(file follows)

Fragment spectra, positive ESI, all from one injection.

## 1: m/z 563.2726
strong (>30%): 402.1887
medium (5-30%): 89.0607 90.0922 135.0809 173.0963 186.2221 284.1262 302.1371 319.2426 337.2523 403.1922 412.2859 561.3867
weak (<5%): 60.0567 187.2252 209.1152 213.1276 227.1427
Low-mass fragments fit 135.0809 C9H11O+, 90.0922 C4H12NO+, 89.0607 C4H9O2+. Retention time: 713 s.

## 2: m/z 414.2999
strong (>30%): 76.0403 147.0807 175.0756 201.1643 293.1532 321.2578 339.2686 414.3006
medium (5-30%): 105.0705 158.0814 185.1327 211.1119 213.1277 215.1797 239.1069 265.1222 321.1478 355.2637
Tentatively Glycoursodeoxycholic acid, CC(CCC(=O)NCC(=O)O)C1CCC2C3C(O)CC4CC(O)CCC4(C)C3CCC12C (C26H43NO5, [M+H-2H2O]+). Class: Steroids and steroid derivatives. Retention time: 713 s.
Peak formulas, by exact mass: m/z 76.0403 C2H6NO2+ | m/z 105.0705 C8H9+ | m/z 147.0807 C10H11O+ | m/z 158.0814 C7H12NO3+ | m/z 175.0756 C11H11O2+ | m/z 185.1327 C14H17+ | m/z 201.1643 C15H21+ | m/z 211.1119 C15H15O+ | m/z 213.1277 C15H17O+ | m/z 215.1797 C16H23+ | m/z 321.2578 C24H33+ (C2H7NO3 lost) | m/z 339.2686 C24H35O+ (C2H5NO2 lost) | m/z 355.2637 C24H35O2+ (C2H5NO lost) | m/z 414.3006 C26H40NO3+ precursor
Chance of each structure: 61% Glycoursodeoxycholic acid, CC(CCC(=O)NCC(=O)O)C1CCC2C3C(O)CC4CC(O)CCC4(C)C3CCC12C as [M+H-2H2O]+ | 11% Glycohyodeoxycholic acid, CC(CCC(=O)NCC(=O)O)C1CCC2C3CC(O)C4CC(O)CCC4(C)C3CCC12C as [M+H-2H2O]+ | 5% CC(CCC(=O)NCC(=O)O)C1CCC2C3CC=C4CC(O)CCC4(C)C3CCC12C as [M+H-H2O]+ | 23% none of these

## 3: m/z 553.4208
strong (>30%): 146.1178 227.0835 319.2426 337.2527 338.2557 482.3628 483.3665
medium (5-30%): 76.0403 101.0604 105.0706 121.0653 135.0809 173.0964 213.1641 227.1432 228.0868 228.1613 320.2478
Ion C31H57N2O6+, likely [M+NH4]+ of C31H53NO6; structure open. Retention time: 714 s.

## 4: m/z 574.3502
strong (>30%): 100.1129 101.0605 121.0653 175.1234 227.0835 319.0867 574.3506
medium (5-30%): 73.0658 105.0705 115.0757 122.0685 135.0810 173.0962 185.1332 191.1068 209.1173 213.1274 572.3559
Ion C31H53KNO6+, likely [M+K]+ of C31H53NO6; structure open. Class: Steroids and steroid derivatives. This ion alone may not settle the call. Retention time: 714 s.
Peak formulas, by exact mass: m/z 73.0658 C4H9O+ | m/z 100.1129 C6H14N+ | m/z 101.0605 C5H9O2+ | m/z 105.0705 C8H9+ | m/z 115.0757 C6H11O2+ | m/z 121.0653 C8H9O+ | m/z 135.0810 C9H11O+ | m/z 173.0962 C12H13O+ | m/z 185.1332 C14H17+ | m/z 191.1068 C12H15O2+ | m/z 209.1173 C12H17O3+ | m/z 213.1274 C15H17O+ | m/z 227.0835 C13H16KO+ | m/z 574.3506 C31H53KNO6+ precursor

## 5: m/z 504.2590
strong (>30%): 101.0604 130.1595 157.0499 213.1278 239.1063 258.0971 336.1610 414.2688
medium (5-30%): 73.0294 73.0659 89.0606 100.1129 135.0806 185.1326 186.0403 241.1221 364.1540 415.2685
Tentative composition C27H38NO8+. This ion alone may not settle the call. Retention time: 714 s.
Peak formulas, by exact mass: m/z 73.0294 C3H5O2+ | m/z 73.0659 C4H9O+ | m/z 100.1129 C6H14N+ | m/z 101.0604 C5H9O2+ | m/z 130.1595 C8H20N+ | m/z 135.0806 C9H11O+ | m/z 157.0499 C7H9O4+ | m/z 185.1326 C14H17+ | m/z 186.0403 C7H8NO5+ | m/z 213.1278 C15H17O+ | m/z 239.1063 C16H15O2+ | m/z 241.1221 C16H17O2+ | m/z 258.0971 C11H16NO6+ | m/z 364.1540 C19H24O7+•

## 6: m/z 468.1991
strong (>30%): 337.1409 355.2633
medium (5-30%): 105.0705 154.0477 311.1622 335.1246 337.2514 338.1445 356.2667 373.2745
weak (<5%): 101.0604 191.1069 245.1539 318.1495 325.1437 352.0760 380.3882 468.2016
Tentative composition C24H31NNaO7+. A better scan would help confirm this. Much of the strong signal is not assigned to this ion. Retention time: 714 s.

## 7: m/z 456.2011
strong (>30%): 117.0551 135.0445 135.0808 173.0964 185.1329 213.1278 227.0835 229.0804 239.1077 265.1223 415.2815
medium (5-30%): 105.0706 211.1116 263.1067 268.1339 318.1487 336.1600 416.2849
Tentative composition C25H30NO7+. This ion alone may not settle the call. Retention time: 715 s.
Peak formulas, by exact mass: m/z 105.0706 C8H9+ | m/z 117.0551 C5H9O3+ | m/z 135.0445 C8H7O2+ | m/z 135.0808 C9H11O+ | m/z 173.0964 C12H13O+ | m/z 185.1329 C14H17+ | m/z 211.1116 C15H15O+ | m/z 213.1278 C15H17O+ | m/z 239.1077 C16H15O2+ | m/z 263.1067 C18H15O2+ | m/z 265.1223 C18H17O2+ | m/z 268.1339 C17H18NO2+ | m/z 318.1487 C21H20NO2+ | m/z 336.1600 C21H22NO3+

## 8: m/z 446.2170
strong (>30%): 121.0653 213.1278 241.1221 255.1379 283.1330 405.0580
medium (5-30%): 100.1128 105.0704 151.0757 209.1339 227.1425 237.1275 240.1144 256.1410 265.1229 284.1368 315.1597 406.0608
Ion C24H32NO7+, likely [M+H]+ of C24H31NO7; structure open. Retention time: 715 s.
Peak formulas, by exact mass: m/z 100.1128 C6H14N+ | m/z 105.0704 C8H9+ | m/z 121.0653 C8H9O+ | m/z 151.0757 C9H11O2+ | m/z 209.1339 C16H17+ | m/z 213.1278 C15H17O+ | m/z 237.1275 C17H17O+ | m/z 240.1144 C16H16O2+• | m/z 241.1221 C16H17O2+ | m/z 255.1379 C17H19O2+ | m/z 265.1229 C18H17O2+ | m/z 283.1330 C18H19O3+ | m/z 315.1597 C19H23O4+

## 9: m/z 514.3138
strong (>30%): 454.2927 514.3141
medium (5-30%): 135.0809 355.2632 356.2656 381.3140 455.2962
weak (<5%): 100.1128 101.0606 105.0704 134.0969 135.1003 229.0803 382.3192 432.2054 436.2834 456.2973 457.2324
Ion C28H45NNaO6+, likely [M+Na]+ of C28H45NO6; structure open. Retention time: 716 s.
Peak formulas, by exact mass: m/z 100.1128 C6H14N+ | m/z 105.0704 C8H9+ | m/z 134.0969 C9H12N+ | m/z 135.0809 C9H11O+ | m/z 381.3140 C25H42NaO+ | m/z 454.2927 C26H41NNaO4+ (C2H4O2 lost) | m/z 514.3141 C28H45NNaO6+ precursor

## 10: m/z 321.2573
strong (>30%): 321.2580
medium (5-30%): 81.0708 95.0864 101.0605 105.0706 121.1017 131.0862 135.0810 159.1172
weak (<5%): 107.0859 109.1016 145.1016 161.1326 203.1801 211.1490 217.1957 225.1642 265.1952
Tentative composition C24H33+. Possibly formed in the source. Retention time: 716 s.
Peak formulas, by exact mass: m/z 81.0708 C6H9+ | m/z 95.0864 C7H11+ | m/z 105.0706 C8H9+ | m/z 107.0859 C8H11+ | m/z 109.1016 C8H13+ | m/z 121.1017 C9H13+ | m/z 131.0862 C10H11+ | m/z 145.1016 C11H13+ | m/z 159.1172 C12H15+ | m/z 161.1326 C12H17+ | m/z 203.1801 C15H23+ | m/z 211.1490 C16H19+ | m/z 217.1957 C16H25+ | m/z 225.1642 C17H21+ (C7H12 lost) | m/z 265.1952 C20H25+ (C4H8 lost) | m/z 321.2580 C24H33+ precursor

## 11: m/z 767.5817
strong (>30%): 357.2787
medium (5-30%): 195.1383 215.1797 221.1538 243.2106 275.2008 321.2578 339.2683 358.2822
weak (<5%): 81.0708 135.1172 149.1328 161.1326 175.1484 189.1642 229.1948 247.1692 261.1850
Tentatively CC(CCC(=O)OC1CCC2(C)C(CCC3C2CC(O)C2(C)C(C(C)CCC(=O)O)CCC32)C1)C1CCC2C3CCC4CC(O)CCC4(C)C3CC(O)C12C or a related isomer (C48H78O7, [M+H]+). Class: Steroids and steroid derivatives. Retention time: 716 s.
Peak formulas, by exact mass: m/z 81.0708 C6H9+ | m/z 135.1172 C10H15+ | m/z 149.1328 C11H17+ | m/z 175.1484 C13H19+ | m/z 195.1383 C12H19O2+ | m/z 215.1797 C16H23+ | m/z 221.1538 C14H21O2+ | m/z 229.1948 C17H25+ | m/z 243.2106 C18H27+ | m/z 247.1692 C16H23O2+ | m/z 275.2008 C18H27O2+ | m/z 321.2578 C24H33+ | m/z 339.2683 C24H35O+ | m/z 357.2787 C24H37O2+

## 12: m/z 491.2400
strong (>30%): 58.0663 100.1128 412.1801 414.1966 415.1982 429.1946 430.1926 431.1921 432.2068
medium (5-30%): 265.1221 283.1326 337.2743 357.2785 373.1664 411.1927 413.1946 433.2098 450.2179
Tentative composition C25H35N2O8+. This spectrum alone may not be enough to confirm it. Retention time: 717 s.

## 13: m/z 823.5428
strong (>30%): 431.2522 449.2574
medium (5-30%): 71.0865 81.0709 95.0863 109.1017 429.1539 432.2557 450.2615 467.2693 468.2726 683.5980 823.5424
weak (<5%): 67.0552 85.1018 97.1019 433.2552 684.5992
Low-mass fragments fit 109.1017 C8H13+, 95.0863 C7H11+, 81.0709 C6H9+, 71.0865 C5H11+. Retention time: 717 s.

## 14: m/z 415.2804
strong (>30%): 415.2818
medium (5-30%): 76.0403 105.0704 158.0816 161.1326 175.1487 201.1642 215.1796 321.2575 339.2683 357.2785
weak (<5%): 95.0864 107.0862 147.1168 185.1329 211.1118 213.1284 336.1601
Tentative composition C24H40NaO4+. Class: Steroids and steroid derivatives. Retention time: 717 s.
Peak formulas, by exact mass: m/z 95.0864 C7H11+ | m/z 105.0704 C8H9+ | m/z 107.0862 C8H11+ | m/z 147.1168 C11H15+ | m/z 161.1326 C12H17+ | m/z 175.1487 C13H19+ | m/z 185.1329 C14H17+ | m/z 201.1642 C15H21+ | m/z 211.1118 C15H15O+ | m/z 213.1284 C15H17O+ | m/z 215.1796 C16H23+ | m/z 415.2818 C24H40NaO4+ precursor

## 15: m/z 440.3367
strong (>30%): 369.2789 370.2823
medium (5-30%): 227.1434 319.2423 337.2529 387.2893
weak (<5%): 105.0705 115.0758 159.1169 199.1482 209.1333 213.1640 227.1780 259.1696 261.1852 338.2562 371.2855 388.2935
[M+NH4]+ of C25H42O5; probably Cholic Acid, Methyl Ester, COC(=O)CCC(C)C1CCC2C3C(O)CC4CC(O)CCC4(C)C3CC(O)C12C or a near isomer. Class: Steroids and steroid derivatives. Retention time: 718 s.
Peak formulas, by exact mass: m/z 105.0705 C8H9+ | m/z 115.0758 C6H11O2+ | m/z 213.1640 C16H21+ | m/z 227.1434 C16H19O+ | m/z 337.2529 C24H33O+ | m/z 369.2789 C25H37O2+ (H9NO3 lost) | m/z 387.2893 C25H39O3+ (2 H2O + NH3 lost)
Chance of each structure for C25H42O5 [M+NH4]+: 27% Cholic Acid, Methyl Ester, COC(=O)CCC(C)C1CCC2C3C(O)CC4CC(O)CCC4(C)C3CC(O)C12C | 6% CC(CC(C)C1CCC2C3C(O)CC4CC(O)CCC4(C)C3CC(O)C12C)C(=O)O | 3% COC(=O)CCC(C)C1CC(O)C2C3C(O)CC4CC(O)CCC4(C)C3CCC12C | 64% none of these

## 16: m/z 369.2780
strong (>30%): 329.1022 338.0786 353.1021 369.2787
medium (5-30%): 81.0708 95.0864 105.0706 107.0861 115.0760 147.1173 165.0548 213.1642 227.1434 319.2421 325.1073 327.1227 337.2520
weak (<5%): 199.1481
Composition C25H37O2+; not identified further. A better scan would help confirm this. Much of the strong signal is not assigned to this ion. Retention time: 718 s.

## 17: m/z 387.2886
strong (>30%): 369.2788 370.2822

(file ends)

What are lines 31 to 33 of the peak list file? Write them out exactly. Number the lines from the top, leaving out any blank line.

Tentative composition C24H31NNaO7+. A better scan would help confirm this. Much of the strong signal is not assigned to this ion. Retention time: 714 s.

## 7: m/z 456.2011
strong (>30%): 117.0551 135.0445 135.0808 173.0964 185.1329 213.1278 227.0835 229.0804 239.1077 265.1223 415.2815